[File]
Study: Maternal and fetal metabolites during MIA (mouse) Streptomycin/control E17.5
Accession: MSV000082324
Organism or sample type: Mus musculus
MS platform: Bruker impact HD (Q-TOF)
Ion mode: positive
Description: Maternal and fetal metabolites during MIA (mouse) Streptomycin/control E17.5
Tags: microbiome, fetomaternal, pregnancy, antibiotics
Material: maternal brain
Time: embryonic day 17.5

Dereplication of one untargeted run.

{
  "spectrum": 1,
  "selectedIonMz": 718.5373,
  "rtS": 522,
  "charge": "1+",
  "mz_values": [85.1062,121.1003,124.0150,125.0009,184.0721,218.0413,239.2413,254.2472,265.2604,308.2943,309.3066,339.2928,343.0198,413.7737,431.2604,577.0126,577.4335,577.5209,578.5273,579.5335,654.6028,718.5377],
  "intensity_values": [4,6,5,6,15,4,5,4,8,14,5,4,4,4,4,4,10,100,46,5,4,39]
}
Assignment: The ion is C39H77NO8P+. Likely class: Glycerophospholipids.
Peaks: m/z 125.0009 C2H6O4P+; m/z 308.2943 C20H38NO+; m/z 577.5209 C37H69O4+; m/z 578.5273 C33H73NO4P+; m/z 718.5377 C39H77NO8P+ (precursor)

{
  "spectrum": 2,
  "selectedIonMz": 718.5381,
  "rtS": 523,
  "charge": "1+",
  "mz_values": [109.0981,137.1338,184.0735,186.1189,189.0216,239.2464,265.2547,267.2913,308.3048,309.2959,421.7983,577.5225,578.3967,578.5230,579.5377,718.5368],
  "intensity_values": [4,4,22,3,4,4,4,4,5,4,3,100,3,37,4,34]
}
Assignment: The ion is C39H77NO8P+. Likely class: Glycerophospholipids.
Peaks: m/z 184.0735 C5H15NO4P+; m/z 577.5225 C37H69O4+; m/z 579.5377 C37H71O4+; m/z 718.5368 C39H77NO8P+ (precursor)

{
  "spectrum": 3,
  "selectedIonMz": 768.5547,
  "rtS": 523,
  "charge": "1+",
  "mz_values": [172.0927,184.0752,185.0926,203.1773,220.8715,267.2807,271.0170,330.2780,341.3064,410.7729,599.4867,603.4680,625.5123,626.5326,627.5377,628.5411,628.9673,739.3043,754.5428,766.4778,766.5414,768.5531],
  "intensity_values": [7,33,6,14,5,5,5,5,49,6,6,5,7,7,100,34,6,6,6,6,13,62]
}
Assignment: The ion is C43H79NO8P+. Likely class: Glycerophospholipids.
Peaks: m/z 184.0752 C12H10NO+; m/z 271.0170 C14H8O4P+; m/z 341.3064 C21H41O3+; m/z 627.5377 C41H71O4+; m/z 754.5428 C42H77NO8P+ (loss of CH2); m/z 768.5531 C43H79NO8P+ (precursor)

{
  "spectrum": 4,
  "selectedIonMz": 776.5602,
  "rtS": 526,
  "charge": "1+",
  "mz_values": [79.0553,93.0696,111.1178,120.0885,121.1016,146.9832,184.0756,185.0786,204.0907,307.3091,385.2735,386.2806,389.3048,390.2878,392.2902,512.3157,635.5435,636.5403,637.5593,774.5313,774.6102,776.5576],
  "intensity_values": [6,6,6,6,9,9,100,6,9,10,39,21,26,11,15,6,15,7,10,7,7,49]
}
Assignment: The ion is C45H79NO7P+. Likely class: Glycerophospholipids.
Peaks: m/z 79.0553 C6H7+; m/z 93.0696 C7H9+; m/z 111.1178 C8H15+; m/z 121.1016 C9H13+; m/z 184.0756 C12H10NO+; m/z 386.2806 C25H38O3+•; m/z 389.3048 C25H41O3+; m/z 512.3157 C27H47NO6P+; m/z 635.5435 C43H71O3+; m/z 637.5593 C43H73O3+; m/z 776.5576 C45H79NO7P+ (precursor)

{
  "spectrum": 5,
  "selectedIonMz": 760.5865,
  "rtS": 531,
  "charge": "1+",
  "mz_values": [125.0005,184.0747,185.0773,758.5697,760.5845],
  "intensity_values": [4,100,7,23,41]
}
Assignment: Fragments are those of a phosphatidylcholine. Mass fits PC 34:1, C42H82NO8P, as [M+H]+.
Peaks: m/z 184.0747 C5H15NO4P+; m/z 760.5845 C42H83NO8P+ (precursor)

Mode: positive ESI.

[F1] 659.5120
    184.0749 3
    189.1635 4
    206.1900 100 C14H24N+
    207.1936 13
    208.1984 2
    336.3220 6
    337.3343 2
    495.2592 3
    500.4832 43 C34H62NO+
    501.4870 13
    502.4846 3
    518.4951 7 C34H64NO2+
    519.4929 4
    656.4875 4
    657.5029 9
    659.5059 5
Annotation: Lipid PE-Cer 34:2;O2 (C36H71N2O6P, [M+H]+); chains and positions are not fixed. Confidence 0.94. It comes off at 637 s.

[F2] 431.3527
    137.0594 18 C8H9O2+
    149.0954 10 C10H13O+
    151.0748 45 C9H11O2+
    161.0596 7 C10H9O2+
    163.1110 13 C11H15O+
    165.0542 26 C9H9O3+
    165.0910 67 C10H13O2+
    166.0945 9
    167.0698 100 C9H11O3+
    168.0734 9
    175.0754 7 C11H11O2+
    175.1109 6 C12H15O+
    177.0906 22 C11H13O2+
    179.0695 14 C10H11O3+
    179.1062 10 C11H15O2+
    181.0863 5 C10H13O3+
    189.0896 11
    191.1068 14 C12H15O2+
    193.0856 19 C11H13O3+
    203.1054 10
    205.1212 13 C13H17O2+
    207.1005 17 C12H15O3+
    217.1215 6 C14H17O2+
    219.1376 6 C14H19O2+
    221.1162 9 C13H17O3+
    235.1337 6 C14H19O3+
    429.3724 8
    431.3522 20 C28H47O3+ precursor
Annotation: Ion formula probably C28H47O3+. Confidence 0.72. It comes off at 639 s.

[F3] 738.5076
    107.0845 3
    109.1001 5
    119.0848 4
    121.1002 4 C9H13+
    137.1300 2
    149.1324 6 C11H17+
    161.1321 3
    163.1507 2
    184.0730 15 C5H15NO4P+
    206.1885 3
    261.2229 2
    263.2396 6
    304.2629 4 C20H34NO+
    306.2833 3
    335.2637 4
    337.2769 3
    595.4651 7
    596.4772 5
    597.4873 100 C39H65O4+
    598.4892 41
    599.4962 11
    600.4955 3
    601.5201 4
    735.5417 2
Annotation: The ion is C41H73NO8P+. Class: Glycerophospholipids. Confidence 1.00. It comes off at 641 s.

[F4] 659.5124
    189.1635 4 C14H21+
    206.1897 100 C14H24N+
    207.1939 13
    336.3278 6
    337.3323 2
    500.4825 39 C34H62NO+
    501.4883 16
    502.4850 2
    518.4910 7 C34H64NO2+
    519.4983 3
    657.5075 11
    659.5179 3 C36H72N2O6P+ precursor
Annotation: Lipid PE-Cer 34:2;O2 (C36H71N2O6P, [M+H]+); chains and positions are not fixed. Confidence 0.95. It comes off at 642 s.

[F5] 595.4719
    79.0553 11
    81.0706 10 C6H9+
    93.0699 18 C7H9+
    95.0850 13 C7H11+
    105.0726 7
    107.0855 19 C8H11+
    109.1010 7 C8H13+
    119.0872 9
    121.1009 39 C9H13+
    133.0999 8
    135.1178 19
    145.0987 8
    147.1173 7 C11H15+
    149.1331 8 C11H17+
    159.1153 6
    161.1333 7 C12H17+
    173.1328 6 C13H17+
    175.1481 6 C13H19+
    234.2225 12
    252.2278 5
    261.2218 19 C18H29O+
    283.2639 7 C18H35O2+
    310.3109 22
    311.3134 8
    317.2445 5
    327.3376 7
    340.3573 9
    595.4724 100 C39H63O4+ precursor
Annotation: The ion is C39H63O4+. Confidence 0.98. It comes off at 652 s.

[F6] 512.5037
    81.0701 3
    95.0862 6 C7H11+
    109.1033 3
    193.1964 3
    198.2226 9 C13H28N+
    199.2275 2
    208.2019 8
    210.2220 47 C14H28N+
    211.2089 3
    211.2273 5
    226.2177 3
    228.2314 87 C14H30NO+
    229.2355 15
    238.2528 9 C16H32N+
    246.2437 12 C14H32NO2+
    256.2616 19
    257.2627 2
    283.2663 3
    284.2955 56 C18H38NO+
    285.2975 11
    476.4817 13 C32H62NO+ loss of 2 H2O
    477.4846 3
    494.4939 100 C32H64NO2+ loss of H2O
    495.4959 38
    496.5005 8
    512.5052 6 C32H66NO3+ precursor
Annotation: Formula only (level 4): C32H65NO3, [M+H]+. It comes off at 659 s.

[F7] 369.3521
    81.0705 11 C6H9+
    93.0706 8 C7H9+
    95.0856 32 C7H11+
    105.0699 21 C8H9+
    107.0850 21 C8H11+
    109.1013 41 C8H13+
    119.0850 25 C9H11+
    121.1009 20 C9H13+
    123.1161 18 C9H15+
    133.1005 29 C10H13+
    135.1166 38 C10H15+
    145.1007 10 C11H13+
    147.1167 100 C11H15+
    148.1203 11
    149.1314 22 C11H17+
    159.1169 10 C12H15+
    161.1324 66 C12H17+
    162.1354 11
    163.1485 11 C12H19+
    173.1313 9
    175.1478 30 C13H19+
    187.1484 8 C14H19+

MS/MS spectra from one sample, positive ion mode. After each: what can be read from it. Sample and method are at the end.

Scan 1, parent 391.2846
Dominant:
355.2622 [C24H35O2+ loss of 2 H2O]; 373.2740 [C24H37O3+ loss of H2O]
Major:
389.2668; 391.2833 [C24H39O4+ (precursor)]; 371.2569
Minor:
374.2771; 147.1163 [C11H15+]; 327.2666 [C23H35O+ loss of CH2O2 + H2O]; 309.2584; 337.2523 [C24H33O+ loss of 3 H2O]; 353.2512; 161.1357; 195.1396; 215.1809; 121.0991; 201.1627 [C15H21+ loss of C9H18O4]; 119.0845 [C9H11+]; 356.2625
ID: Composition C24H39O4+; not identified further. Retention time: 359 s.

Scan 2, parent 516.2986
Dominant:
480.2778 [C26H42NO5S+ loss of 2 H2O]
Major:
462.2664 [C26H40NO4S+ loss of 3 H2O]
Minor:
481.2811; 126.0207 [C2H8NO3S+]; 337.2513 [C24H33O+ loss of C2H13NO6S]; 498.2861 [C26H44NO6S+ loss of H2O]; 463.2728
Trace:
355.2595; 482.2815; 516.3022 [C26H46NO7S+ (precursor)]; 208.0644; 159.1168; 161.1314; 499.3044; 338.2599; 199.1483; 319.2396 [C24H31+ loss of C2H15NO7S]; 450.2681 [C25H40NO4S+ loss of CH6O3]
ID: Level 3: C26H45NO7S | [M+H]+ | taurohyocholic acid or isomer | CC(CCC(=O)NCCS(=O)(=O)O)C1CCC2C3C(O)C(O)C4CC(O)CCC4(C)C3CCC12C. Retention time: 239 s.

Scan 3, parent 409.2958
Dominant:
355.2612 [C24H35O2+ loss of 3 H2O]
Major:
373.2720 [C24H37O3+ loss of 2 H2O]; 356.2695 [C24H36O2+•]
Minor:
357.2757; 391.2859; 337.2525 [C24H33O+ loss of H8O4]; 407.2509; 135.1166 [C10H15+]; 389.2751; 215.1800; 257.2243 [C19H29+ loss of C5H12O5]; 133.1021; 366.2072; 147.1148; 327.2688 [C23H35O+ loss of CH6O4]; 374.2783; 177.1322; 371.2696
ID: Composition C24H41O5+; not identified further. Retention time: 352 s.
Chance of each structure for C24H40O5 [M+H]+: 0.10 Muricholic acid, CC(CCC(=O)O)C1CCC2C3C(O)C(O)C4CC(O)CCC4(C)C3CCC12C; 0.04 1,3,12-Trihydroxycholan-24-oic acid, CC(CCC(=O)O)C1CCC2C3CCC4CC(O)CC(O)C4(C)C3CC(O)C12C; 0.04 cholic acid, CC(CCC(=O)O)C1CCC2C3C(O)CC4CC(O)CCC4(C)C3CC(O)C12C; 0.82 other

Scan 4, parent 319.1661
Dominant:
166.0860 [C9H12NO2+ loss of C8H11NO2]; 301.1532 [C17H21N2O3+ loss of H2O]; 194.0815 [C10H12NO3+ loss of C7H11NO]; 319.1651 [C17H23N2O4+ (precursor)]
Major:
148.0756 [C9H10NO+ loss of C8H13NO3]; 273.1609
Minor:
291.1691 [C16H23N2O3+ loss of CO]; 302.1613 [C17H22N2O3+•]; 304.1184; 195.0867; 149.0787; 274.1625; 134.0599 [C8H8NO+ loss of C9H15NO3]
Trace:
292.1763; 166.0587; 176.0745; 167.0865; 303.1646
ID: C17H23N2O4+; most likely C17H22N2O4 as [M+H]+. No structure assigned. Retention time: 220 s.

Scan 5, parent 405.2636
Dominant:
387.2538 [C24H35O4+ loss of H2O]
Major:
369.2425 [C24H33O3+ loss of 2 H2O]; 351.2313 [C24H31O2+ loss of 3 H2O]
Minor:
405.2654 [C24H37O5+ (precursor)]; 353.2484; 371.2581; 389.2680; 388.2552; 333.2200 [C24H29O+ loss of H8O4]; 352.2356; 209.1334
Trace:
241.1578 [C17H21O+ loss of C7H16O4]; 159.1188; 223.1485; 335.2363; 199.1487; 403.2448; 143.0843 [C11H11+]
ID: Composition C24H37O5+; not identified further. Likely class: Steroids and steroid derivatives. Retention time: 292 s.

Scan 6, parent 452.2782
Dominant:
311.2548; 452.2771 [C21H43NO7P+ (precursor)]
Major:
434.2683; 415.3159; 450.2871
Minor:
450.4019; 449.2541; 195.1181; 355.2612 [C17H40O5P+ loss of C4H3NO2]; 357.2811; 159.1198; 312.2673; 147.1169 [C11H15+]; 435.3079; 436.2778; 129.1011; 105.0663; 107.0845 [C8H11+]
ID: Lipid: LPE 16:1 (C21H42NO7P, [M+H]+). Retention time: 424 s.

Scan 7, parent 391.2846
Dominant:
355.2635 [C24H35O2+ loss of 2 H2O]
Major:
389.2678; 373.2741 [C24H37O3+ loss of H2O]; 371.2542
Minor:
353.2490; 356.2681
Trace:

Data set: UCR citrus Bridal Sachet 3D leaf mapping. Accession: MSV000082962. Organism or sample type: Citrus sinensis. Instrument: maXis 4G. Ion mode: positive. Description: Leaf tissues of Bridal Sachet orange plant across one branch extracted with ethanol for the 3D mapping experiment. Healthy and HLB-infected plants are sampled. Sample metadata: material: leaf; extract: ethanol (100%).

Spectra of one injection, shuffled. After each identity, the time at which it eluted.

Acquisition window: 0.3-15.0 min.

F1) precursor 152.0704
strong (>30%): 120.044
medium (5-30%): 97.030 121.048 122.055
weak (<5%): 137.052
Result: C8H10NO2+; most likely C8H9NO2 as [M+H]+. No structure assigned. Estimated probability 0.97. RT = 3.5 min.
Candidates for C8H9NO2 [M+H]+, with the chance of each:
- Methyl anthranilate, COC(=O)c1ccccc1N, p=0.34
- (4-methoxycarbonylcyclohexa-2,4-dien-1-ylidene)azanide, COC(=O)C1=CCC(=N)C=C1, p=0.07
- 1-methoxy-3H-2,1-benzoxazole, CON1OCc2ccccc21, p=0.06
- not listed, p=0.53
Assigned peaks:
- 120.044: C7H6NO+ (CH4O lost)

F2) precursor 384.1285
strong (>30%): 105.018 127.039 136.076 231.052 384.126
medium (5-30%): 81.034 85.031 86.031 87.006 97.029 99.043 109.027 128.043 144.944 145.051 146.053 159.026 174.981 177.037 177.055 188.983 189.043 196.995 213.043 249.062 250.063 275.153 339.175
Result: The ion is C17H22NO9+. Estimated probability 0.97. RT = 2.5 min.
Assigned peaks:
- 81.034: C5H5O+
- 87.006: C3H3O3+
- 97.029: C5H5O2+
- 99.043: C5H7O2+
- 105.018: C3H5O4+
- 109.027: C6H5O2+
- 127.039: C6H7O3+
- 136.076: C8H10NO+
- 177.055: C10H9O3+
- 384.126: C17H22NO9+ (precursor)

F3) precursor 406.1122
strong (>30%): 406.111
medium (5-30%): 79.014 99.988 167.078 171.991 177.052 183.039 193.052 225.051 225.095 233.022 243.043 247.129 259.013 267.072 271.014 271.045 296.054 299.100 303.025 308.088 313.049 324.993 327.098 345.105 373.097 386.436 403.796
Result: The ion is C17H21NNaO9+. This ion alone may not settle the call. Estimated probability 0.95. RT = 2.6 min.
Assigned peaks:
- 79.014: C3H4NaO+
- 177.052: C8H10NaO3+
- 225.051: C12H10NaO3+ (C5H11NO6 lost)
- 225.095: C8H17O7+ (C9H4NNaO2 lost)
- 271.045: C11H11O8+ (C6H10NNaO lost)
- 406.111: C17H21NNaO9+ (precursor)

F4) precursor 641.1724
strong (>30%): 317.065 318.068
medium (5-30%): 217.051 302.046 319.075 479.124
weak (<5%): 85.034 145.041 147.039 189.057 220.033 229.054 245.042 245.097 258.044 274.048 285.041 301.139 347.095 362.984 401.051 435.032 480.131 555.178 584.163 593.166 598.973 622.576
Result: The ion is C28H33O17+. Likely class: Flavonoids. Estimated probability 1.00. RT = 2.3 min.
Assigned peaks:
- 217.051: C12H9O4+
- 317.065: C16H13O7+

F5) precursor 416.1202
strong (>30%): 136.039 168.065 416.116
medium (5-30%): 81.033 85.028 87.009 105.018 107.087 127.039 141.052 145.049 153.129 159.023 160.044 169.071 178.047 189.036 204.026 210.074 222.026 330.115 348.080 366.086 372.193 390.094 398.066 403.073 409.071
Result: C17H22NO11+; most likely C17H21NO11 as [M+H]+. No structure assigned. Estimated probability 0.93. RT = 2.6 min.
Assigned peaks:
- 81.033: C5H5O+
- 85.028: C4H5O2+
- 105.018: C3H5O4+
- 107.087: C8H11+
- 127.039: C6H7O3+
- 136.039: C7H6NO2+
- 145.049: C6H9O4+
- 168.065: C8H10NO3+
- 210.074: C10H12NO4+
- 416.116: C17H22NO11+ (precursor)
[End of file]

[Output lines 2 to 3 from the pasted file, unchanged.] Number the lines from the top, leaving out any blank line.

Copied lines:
Accession: MSV000082324
Organism or sample type: Mus musculus